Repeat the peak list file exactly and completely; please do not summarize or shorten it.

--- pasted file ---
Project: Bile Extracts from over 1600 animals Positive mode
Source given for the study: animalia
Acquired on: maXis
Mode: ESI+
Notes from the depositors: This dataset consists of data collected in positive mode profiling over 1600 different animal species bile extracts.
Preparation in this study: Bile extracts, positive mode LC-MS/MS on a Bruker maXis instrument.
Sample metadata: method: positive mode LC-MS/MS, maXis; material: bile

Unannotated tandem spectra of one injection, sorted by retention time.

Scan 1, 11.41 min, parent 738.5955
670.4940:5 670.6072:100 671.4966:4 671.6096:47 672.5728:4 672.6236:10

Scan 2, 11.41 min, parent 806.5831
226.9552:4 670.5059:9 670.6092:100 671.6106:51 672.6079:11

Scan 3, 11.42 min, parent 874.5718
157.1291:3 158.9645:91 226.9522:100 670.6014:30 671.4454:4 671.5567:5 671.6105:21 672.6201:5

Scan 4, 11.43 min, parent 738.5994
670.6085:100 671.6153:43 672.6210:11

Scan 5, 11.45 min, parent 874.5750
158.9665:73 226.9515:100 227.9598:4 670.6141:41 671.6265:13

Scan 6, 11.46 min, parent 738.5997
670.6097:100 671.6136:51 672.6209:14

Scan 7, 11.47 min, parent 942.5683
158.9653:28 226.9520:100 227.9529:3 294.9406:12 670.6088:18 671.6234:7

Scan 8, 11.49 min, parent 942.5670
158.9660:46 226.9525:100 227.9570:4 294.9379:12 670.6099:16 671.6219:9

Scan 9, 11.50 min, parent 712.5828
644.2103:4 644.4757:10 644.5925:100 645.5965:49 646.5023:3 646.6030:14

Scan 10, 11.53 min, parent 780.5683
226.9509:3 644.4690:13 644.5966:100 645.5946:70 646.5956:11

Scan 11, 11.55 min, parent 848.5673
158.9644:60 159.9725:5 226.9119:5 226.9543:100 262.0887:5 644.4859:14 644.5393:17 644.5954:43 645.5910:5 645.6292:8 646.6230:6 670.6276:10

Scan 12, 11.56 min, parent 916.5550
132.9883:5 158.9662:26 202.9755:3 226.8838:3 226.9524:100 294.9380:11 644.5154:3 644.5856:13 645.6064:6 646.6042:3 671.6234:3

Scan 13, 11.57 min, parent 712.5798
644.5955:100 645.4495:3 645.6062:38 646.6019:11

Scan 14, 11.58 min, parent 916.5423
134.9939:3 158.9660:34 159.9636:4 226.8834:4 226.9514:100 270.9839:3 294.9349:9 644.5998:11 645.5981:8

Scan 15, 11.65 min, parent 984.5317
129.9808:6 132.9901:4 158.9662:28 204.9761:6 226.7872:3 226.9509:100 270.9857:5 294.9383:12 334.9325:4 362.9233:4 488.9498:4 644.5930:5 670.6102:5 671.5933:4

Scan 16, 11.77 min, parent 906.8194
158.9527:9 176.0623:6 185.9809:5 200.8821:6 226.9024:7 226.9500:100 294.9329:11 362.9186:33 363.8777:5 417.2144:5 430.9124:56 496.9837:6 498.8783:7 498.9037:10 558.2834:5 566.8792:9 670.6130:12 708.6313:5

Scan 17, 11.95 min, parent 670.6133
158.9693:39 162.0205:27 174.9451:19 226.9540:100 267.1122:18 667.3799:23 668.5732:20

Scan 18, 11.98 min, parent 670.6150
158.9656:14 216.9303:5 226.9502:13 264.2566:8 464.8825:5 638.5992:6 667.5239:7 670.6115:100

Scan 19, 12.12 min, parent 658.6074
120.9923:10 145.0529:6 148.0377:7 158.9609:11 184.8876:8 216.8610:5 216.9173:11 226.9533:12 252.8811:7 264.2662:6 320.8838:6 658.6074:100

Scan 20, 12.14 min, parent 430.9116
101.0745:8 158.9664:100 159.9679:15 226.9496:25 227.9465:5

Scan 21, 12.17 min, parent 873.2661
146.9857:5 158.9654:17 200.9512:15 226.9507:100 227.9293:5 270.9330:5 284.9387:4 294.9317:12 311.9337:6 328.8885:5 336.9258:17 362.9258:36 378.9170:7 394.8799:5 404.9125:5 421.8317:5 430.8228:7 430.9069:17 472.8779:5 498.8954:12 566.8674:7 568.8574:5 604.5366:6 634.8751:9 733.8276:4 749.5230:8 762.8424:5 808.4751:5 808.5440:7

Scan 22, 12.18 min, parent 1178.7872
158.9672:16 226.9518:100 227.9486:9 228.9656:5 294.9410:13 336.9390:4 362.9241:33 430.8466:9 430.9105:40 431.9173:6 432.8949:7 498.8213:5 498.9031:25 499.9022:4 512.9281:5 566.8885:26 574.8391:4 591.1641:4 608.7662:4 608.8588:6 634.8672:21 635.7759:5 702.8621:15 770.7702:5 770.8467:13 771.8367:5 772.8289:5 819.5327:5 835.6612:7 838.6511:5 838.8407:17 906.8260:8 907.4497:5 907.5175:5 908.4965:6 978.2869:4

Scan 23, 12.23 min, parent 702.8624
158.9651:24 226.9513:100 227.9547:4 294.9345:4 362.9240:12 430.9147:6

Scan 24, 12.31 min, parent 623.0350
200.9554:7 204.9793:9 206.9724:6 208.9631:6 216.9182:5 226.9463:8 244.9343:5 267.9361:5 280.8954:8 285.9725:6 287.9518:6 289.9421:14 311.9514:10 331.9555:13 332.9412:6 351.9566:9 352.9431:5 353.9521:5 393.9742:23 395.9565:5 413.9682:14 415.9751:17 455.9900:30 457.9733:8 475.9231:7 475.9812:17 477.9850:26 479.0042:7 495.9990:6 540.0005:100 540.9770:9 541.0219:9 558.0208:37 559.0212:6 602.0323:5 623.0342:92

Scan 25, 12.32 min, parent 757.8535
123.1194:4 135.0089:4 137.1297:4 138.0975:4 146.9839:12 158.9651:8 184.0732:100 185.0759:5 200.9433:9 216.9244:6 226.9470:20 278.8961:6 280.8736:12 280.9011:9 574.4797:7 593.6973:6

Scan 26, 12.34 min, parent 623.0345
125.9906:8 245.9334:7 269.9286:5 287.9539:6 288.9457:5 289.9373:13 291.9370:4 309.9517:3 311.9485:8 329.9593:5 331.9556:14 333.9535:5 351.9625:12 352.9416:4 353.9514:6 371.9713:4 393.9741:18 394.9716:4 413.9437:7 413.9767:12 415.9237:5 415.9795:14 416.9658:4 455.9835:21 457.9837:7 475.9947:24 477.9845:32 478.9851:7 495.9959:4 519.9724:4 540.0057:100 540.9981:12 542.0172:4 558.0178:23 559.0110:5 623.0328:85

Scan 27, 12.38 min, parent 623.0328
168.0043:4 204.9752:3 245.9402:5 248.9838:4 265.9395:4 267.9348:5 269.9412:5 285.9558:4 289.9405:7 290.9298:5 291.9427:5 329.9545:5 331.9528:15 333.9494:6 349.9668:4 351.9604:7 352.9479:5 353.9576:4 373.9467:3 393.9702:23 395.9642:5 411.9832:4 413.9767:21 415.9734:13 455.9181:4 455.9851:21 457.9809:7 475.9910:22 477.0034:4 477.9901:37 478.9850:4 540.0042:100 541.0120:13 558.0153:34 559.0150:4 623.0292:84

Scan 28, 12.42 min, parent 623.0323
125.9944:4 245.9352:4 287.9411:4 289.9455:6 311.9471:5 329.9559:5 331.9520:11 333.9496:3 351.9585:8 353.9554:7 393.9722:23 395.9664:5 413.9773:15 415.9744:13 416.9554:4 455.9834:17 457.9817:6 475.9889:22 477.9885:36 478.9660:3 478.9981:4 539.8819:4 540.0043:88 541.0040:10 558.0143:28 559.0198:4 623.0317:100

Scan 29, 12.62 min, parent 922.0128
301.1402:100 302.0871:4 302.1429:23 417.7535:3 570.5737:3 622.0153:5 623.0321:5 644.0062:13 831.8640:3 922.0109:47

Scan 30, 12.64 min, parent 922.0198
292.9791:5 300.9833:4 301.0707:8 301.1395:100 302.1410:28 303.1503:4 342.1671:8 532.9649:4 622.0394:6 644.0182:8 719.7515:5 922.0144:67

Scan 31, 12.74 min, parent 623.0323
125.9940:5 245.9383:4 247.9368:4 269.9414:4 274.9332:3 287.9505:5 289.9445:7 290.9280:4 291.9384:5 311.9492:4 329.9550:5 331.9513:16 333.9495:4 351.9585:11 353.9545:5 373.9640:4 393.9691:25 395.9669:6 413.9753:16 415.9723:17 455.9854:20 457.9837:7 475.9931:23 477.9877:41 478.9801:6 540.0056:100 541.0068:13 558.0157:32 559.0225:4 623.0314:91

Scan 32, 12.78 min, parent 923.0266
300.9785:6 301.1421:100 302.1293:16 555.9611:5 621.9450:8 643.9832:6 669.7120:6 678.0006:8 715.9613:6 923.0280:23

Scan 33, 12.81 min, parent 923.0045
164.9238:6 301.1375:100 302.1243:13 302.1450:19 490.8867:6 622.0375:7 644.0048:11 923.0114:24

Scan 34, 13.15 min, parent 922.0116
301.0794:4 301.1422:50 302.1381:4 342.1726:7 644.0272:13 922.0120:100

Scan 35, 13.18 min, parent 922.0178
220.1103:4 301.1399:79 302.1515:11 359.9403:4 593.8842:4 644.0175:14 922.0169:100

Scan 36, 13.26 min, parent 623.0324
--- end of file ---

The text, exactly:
Project: Bile Extracts from over 1600 animals Positive mode
Source given for the study: animalia
Acquired on: maXis
Mode: ESI+
Notes from the depositors: This dataset consists of data collected in positive mode profiling over 1600 different animal species bile extracts.
Preparation in this study: Bile extracts, positive mode LC-MS/MS on a Bruker maXis instrument.
Sample metadata: method: positive mode LC-MS/MS, maXis; material: bile

Unannotated tandem spectra of one injection, sorted by retention time.

Scan 1, 11.41 min, parent 738.5955
670.4940:5 670.6072:100 671.4966:4 671.6096:47 672.5728:4 672.6236:10

Scan 2, 11.41 min, parent 806.5831
226.9552:4 670.5059:9 670.6092:100 671.6106:51 672.6079:11

Scan 3, 11.42 min, parent 874.5718
157.1291:3 158.9645:91 226.9522:100 670.6014:30 671.4454:4 671.5567:5 671.6105:21 672.6201:5

Scan 4, 11.43 min, parent 738.5994
670.6085:100 671.6153:43 672.6210:11

Scan 5, 11.45 min, parent 874.5750
158.9665:73 226.9515:100 227.9598:4 670.6141:41 671.6265:13

Scan 6, 11.46 min, parent 738.5997
670.6097:100 671.6136:51 672.6209:14

Scan 7, 11.47 min, parent 942.5683
158.9653:28 226.9520:100 227.9529:3 294.9406:12 670.6088:18 671.6234:7

Scan 8, 11.49 min, parent 942.5670
158.9660:46 226.9525:100 227.9570:4 294.9379:12 670.6099:16 671.6219:9

Scan 9, 11.50 min, parent 712.5828
644.2103:4 644.4757:10 644.5925:100 645.5965:49 646.5023:3 646.6030:14

Scan 10, 11.53 min, parent 780.5683
226.9509:3 644.4690:13 644.5966:100 645.5946:70 646.5956:11

Scan 11, 11.55 min, parent 848.5673
158.9644:60 159.9725:5 226.9119:5 226.9543:100 262.0887:5 644.4859:14 644.5393:17 644.5954:43 645.5910:5 645.6292:8 646.6230:6 670.6276:10

Scan 12, 11.56 min, parent 916.5550
132.9883:5 158.9662:26 202.9755:3 226.8838:3 226.9524:100 294.9380:11 644.5154:3 644.5856:13 645.6064:6 646.6042:3 671.6234:3

Scan 13, 11.57 min, parent 712.5798
644.5955:100 645.4495:3 645.6062:38 646.6019:11

Scan 14, 11.58 min, parent 916.5423
134.9939:3 158.9660:34 159.9636:4 226.8834:4 226.9514:100 270.9839:3 294.9349:9 644.5998:11 645.5981:8

Scan 15, 11.65 min, parent 984.5317
129.9808:6 132.9901:4 158.9662:28 204.9761:6 226.7872:3 226.9509:100 270.9857:5 294.9383:12 334.9325:4 362.9233:4 488.9498:4 644.5930:5 670.6102:5 671.5933:4

Scan 16, 11.77 min, parent 906.8194
158.9527:9 176.0623:6 185.9809:5 200.8821:6 226.9024:7 226.9500:100 294.9329:11 362.9186:33 363.8777:5 417.2144:5 430.9124:56 496.9837:6 498.8783:7 498.9037:10 558.2834:5 566.8792:9 670.6130:12 708.6313:5

Scan 17, 11.95 min, parent 670.6133
158.9693:39 162.0205:27 174.9451:19 226.9540:100 267.1122:18 667.3799:23 668.5732:20

Scan 18, 11.98 min, parent 670.6150
158.9656:14 216.9303:5 226.9502:13 264.2566:8 464.8825:5 638.5992:6 667.5239:7 670.6115:100

Scan 19, 12.12 min, parent 658.6074
120.9923:10 145.0529:6 148.0377:7 158.9609:11 184.8876:8 216.8610:5 216.9173:11 226.9533:12 252.8811:7 264.2662:6 320.8838:6 658.6074:100

Scan 20, 12.14 min, parent 430.9116
101.0745:8 158.9664:100 159.9679:15 226.9496:25 227.9465:5

Scan 21, 12.17 min, parent 873.2661
146.9857:5 158.9654:17 200.9512:15 226.9507:100 227.9293:5 270.9330:5 284.9387:4 294.9317:12 311.9337:6 328.8885:5 336.9258:17 362.9258:36 378.9170:7 394.8799:5 404.9125:5 421.8317:5 430.8228:7 430.9069:17 472.8779:5 498.8954:12 566.8674:7 568.8574:5 604.5366:6 634.8751:9 733.8276:4 749.5230:8 762.8424:5 808.4751:5 808.5440:7

Scan 22, 12.18 min, parent 1178.7872
158.9672:16 226.9518:100 227.9486:9 228.9656:5 294.9410:13 336.9390:4 362.9241:33 430.8466:9 430.9105:40 431.9173:6 432.8949:7 498.8213:5 498.9031:25 499.9022:4 512.9281:5 566.8885:26 574.8391:4 591.1641:4 608.7662:4 608.8588:6 634.8672:21 635.7759:5 702.8621:15 770.7702:5 770.8467:13 771.8367:5 772.8289:5 819.5327:5 835.6612:7 838.6511:5 838.8407:17 906.8260:8 907.4497:5 907.5175:5 908.4965:6 978.2869:4

Scan 23, 12.23 min, parent 702.8624
158.9651:24 226.9513:100 227.9547:4 294.9345:4 362.9240:12 430.9147:6

Scan 24, 12.31 min, parent 623.0350
200.9554:7 204.9793:9 206.9724:6 208.9631:6 216.9182:5 226.9463:8 244.9343:5 267.9361:5 280.8954:8 285.9725:6 287.9518:6 289.9421:14 311.9514:10 331.9555:13 332.9412:6 351.9566:9 352.9431:5 353.9521:5 393.9742:23 395.9565:5 413.9682:14 415.9751:17 455.9900:30 457.9733:8 475.9231:7 475.9812:17 477.9850:26 479.0042:7 495.9990:6 540.0005:100 540.9770:9 541.0219:9 558.0208:37 559.0212:6 602.0323:5 623.0342:92

Scan 25, 12.32 min, parent 757.8535
123.1194:4 135.0089:4 137.1297:4 138.0975:4 146.9839:12 158.9651:8 184.0732:100 185.0759:5 200.9433:9 216.9244:6 226.9470:20 278.8961:6 280.8736:12 280.9011:9 574.4797:7 593.6973:6

Scan 26, 12.34 min, parent 623.0345
125.9906:8 245.9334:7 269.9286:5 287.9539:6 288.9457:5 289.9373:13 291.9370:4 309.9517:3 311.9485:8 329.9593:5 331.9556:14 333.9535:5 351.9625:12 352.9416:4 353.9514:6 371.9713:4 393.9741:18 394.9716:4 413.9437:7 413.9767:12 415.9237:5 415.9795:14 416.9658:4 455.9835:21 457.9837:7 475.9947:24 477.9845:32 478.9851:7 495.9959:4 519.9724:4 540.0057:100 540.9981:12 542.0172:4 558.0178:23 559.0110:5 623.0328:85

Scan 27, 12.38 min, parent 623.0328
168.0043:4 204.9752:3 245.9402:5 248.9838:4 265.9395:4 267.9348:5 269.9412:5 285.9558:4 289.9405:7 290.9298:5 291.9427:5 329.9545:5 331.9528:15 333.9494:6 349.9668:4 351.9604:7 352.9479:5 353.9576:4 373.9467:3 393.9702:23 395.9642:5 411.9832:4 413.9767:21 415.9734:13 455.9181:4 455.9851:21 457.9809:7 475.9910:22 477.0034:4 477.9901:37 478.9850:4 540.0042:100 541.0120:13 558.0153:34 559.0150:4 623.0292:84

Scan 28, 12.42 min, parent 623.0323
125.9944:4 245.9352:4 287.9411:4 289.9455:6 311.9471:5 329.9559:5 331.9520:11 333.9496:3 351.9585:8 353.9554:7 393.9722:23 395.9664:5 413.9773:15 415.9744:13 416.9554:4 455.9834:17 457.9817:6 475.9889:22 477.9885:36 478.9660:3 478.9981:4 539.8819:4 540.0043:88 541.0040:10 558.0143:28 559.0198:4 623.0317:100

Scan 29, 12.62 min, parent 922.0128
301.1402:100 302.0871:4 302.1429:23 417.7535:3 570.5737:3 622.0153:5 623.0321:5 644.0062:13 831.8640:3 922.0109:47

Scan 30, 12.64 min, parent 922.0198
292.9791:5 300.9833:4 301.0707:8 301.1395:100 302.1410:28 303.1503:4 342.1671:8 532.9649:4 622.0394:6 644.0182:8 719.7515:5 922.0144:67

Scan 31, 12.74 min, parent 623.0323
125.9940:5 245.9383:4 247.9368:4 269.9414:4 274.9332:3 287.9505:5 289.9445:7 290.9280:4 291.9384:5 311.9492:4 329.9550:5 331.9513:16 333.9495:4 351.9585:11 353.9545:5 373.9640:4 393.9691:25 395.9669:6 413.9753:16 415.9723:17 455.9854:20 457.9837:7 475.9931:23 477.9877:41 478.9801:6 540.0056:100 541.0068:13 558.0157:32 559.0225:4 623.0314:91

Scan 32, 12.78 min, parent 923.0266
300.9785:6 301.1421:100 302.1293:16 555.9611:5 621.9450:8 643.9832:6 669.7120:6 678.0006:8 715.9613:6 923.0280:23

Scan 33, 12.81 min, parent 923.0045
164.9238:6 301.1375:100 302.1243:13 302.1450:19 490.8867:6 622.0375:7 644.0048:11 923.0114:24

Scan 34, 13.15 min, parent 922.0116
301.0794:4 301.1422:50 302.1381:4 342.1726:7 644.0272:13 922.0120:100

Scan 35, 13.18 min, parent 922.0178
220.1103:4 301.1399:79 302.1515:11 359.9403:4 593.8842:4 644.0175:14 922.0169:100

Scan 36, 13.26 min, parent 623.0324